AWARDSLINE: As you watched 3D develop through the years, it’s gone from something that jumps out at you to an immersive feel. How have you felt about the evolution?
SCORSESE: I have always been fascinated by it. Even before I saw 3D films, I remember getting a packet of 10 postcards that were stereoscopic from the late 19th century and looking at them through a little device. Then there’s the wonderful View-Master which had beautiful stereo images. Not only did it immerse you in the picture, but was like a story. I was fascinated by depth and I placed such moments carefully in Hugo. There are a number of things that do pop out at you, but we tried to have our cake and eat it too. Ideally you don’t realize the effect occurred. By the time it’s over, you’re onto something else. It was about placing you inside this boy’s world; the memory of a child. If you think back at your childhood, you think about where you grew up and if you ever go back there, it’s different. It has a different feel to it from what a child sees and perceives. I thought that would be amazing in 3D plus the fact that he lives in the walls of a train station with the mechanisms of the clocks – which always fascinated me. I remember a little glass ball of a clock that my grandfather had. He gave it to me. I was always fascinated because on the back of it, you can actually see magnified; the workings of a clock and since I was a child I was fascinated by that.
AWARDSLINE: The technology certainly allowed you to see the inner workings of the clocks that are prevalent in the film.
SCORSESE: I go back to that old clock my grandfather had and I still have in the house now and I was fascinated by that. I’m not mechanically inclined but I’m fascinated by the mechanisms, and what they suggest. The stories that come out of them. The measurement of time itself. Movies being the illusion of motion, and then it is seen and it is an experience that disappears–into time. And in many cases, it has strong, profound, powerful reactions that can change your life. It certainly did mine.
AWARDSLINE: There’s a wonderful moment where an audience watching a moving picture for the first time scatters as a train rushes through the camera. In your life and career, what film innovation compares to that?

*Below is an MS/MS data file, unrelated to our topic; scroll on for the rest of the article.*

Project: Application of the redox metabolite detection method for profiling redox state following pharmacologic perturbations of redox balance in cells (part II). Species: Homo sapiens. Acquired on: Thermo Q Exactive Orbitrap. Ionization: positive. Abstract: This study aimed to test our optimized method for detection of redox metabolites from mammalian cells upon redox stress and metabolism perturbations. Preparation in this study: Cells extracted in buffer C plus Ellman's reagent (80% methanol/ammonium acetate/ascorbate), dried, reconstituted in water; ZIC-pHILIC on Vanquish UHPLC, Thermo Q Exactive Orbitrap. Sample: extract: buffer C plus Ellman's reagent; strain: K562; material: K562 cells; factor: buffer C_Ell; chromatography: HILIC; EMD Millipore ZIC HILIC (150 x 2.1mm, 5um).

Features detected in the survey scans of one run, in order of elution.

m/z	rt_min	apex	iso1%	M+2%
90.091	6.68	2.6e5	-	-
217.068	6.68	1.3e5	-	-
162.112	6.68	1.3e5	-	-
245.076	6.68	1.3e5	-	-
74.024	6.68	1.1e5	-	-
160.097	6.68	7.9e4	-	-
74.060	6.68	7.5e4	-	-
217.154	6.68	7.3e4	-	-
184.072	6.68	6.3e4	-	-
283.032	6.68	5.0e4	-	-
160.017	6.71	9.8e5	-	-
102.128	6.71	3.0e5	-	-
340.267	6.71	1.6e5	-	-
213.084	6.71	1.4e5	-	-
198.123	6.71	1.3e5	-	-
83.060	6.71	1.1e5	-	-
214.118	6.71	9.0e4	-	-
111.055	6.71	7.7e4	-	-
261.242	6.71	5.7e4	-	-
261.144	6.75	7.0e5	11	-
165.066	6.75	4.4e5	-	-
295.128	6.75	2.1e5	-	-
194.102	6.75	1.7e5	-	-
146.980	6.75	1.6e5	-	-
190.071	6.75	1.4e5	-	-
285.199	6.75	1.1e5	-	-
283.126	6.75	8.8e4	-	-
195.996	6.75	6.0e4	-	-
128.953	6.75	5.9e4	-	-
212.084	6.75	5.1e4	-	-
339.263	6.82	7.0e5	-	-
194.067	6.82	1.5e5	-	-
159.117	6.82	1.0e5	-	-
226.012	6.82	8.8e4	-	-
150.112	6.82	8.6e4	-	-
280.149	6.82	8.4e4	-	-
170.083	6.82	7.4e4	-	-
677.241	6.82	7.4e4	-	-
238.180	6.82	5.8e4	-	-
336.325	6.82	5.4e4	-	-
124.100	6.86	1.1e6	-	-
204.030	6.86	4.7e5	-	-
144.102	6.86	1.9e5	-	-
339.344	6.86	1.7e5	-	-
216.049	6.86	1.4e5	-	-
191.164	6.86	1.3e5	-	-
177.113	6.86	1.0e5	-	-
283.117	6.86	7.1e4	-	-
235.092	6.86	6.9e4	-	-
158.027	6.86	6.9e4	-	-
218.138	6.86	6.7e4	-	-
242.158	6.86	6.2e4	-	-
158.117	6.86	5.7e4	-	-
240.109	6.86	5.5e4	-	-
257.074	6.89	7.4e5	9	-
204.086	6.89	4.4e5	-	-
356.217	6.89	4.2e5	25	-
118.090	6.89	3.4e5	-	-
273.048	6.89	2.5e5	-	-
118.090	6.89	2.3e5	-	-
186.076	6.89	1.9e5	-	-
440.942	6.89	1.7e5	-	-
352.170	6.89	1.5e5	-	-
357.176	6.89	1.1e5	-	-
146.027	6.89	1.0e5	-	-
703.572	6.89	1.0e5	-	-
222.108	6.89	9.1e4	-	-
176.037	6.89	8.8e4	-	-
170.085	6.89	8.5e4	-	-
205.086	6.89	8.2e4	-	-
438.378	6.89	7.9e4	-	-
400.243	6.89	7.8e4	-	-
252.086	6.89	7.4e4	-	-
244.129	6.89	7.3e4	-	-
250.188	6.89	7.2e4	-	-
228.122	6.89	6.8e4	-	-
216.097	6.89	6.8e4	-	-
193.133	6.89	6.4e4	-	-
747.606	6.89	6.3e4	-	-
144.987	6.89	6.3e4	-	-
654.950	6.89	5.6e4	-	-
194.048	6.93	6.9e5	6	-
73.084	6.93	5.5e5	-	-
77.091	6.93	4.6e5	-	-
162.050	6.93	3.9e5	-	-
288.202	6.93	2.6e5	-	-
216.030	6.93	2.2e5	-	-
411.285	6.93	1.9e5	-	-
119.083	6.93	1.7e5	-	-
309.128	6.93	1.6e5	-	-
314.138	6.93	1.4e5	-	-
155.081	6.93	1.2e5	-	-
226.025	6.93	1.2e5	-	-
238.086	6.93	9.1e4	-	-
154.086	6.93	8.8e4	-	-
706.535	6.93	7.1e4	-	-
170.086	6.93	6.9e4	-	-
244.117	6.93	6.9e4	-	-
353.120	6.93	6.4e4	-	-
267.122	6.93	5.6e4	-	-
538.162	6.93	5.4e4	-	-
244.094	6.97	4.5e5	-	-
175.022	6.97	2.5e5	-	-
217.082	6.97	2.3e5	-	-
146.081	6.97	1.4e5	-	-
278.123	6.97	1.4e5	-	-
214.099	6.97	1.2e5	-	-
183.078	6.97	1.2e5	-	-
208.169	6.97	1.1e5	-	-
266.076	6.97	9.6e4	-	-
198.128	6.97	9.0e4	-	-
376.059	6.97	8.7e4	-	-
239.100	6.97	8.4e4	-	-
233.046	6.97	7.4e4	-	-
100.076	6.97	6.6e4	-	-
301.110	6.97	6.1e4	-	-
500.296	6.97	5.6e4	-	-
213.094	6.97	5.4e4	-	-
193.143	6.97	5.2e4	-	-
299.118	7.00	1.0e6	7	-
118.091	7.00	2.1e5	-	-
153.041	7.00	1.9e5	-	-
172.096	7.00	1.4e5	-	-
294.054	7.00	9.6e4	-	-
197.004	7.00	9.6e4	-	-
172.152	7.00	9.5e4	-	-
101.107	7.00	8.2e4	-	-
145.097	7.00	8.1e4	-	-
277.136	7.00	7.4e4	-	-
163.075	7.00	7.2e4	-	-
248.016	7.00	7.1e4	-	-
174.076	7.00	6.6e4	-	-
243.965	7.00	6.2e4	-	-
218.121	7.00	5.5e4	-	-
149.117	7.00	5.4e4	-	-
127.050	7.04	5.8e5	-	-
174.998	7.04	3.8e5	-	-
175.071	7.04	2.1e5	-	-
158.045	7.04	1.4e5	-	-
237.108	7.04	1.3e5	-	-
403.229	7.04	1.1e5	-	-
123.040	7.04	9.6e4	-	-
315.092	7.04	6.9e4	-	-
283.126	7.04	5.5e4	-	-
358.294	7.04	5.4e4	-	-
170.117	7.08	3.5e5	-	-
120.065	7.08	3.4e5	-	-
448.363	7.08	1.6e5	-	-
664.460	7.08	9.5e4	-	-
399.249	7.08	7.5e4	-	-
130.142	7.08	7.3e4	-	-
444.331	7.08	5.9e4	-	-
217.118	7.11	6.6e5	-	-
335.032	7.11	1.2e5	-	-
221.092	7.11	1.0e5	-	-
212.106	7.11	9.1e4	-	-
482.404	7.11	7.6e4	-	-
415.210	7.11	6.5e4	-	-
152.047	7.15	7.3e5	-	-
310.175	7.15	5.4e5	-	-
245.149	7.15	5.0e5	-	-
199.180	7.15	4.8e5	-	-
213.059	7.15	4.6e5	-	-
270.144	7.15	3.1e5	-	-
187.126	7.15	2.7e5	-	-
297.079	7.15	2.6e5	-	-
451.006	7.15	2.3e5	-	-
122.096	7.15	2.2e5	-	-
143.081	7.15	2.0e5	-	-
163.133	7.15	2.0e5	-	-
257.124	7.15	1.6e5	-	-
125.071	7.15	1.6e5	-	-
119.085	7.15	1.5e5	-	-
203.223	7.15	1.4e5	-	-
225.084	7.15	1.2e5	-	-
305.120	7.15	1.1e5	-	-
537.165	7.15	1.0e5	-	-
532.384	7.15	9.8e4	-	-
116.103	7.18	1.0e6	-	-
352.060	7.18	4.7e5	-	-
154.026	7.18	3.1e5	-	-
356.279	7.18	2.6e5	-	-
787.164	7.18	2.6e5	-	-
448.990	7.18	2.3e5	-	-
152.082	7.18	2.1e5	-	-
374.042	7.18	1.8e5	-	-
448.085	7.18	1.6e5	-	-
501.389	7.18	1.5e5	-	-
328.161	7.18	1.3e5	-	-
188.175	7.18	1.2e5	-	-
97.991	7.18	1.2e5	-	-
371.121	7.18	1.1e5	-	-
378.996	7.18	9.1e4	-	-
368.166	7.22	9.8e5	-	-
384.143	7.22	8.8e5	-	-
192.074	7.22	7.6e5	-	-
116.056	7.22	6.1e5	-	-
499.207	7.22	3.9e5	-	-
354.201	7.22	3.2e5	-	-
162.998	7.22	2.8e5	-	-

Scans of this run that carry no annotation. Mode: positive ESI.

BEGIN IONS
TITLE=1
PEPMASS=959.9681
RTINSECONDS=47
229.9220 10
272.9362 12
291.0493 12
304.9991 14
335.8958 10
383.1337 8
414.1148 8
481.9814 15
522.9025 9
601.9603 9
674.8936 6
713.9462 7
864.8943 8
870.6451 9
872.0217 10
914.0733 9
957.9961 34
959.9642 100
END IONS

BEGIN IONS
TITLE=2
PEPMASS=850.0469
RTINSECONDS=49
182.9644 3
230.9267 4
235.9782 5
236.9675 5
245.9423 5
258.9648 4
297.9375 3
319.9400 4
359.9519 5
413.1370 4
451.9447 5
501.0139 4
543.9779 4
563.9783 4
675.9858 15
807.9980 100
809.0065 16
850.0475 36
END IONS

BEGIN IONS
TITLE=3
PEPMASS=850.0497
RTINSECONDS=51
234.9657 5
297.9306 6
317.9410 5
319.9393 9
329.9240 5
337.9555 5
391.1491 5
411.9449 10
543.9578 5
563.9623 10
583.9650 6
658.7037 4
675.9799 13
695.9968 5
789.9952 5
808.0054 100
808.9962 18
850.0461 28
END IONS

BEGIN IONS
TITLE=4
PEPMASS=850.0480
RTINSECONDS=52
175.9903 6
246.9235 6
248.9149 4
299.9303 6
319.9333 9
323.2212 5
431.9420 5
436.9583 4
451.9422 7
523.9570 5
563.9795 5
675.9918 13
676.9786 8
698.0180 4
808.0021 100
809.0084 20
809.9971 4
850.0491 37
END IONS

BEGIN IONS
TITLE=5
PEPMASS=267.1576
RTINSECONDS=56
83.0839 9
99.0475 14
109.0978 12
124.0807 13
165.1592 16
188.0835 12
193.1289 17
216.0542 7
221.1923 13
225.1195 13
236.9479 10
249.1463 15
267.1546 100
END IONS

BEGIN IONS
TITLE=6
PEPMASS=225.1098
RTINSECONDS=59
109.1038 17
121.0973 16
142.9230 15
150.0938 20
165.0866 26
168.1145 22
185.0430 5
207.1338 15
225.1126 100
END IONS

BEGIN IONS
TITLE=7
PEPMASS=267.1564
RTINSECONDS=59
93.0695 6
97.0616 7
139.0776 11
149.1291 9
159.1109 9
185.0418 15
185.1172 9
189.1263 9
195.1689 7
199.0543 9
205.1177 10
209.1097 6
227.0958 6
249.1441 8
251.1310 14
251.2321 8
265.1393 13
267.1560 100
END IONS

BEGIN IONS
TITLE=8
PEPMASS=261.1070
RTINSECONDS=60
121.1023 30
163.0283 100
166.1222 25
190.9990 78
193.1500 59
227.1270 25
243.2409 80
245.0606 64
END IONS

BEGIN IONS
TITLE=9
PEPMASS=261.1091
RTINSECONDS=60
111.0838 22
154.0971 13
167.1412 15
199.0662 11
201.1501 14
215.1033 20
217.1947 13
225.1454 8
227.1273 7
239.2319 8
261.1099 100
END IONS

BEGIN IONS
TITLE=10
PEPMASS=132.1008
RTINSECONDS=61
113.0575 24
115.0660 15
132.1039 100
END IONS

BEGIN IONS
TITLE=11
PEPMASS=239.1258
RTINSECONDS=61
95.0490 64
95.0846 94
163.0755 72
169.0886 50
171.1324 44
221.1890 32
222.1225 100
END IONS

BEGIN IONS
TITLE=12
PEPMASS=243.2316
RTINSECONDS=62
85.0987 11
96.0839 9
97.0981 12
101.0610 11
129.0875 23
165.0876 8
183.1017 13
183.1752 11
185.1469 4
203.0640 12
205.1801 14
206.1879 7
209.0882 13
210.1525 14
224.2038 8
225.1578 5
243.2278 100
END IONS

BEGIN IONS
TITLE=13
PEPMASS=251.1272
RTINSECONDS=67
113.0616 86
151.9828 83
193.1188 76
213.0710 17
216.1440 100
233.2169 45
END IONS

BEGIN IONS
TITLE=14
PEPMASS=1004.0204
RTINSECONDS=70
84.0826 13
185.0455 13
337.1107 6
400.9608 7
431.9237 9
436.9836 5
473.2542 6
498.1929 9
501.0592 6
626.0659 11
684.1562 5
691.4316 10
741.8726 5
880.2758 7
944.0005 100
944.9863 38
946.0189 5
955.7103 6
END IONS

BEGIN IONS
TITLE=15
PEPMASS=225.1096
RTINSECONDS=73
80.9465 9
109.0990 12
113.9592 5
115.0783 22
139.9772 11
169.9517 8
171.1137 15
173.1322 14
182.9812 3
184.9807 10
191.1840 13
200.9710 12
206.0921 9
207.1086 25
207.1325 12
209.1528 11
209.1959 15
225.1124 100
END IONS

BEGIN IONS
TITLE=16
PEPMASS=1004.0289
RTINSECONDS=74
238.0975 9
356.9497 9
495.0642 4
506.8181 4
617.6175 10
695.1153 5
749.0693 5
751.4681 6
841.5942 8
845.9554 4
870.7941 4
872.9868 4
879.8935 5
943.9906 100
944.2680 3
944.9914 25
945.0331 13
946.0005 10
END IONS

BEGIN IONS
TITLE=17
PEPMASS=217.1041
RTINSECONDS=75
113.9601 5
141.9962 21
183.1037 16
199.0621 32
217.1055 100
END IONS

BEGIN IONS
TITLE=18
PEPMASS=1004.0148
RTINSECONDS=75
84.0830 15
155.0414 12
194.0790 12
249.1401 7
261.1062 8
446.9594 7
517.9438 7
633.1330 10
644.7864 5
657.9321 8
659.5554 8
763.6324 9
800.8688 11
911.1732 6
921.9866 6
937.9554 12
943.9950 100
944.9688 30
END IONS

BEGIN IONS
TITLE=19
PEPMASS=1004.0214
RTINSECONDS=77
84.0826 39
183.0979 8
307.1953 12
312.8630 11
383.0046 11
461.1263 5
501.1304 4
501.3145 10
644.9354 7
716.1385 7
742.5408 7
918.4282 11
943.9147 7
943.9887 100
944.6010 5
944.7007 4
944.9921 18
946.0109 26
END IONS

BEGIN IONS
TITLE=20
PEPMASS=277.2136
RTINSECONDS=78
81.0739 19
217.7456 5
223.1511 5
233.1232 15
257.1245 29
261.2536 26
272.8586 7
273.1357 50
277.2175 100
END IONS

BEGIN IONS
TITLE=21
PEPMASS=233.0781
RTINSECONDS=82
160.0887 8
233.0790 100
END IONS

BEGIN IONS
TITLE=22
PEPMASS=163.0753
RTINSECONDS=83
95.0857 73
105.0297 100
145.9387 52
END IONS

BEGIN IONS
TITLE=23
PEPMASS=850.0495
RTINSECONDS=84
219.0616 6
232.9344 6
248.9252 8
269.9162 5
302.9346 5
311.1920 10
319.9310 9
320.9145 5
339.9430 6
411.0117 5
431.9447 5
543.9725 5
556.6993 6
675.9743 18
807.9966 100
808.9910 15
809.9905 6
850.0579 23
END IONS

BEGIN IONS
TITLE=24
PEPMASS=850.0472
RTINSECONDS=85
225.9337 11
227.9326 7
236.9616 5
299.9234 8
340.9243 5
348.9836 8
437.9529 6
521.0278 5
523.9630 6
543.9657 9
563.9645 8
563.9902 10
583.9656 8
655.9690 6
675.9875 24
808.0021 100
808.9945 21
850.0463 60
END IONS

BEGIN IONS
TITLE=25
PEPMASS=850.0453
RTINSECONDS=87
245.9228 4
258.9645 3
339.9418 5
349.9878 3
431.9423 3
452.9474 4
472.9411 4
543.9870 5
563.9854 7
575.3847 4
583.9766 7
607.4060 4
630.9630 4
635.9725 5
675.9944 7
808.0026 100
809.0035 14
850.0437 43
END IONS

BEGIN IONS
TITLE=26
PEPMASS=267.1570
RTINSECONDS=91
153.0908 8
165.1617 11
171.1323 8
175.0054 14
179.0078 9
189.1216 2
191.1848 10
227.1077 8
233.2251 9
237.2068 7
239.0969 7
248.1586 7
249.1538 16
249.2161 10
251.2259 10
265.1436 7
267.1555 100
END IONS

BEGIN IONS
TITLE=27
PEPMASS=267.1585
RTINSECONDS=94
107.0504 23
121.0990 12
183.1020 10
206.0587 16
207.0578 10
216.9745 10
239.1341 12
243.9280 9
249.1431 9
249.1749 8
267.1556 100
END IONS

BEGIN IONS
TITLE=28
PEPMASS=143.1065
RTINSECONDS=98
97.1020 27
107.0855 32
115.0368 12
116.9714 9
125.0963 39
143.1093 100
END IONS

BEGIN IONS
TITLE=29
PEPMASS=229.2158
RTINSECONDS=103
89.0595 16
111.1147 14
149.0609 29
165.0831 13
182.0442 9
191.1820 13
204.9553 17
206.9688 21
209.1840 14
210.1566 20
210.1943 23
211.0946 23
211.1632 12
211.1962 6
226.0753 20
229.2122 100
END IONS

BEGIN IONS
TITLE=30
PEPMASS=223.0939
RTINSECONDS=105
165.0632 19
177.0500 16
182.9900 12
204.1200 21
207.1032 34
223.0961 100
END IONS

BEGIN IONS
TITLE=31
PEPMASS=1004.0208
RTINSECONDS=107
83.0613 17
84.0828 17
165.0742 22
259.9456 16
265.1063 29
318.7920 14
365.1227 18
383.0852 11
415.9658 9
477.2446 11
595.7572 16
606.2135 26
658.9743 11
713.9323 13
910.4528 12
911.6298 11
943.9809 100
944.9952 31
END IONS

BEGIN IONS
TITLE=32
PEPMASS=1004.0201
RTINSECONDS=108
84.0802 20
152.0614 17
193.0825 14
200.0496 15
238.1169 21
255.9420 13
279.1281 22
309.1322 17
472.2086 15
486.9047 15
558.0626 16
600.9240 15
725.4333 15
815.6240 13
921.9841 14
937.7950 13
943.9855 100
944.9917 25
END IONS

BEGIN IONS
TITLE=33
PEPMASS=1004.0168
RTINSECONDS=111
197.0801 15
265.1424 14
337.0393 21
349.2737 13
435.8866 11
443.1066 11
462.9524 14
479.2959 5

SCORSESE: Well, two things really. It was the use of 3D back in ’53. Obviously, there are two or three films better than all the others – House of Wax, Phantom of the Rue Morgue and Hitchcock’s use of it in Dial M for Murder.
AWARDSLINE: What was the other?
SCORSESE: I’m going back to theatrical experiences for this one. It was the first use of wide screen
OSCARS: Werner Herzog’s Controversial Toronto/Telluride Death Penalty Doc Being Rushed Into Release In November
EXCLUSIVE: After its controversial showings at the Telluride and Toronto film festivals, Werner Herzog’s dark and gripping death penalty documentary Into The Abyss, originally scheduled to be released sometime in 2012, has just been moved into the crowded November holiday corridor and will now open November 11th in New York, Los Angeles and possibly a couple of other major cities. The decision was literally forced on distributor Sundance Selects by its filmmaker, who became “obsessed” with the subject matter and demanded they release it now — particularly as the issue has turned into a hot potato due to a recent Republican presidential debate and the execution of Troy Davis. The difficulty for the distrib was Herzog’s other current doc, the 3D Cave Of Forgotten Dreams, has been a big hit and continues in theaters, and it’s likely some of those dates will now have to be pulled to make way for Abyss.
Erik Nelson, the producer on both films, explains that there was a confluence of events. “Cave is still in theaters and we had no idea it would do as well as it has done,” he said. “You’re not really supposed to put two films out at the same time by the same director (tell that to Steven Spielberg). On the other hand, what Werner wants, Werner gets. Resistance is futile. Added Nelson: “It seems now for whatever reason. everyone in the country is focused on the death penalty debate again thanks to Rick Perry and the bloodthirsty yahoos at the Republican debate, and I think Werner wants the film to be part of that discussion because timing is everything.”
This Sunday, director Werner Herzog will conduct a Q&A with Alejandro Gonzalez Inarritu after a screening at the Directors Guild headquarters on Sunset Blvd at 7:30 PM. Herzog rarely does such things, but was moved to take part in the DGA members-only-event after seeing the film last month. ”I respect Werner and his films so much, because he takes risks and doesn’t compromise,” Inarritu told me. “This was a surprise and an honor, and it helps in the battle to get this film noticed.” Directors are now rallying behind the prestige film and helping it build slow momentum. Biutiful is Mexico’s submission for Best Foreign Language film, and the picture opened its all-categories Oscar campaign with an event last Saturday, hosted by Guillermo del Toro for Inarritu and his below-the-line collaborators Rodrigo Prieto, Gustavo Santaolalla, and Stephen Mirrione. Julian Schnabel showed his support at a Soho House screening in New York last Tuesday, and Robert Benton quizzed the director at DGA headquarters in New York the following day. Among the upcoming events will be a big screening in December that will be followed by a Q&A with Inarritu and Bardem, who’ll be grilled by Sean Penn.
TORONTO: IFC is closing a deal for U.S. distribution rights on the Werner Herzog-directed 3D documentary Caves of Forgotten Dreams. I’m told that the deal should be finished today. It’s a 6-figure pact, good money for a documentary whose TV rights were already claimed by The History Channel. It will …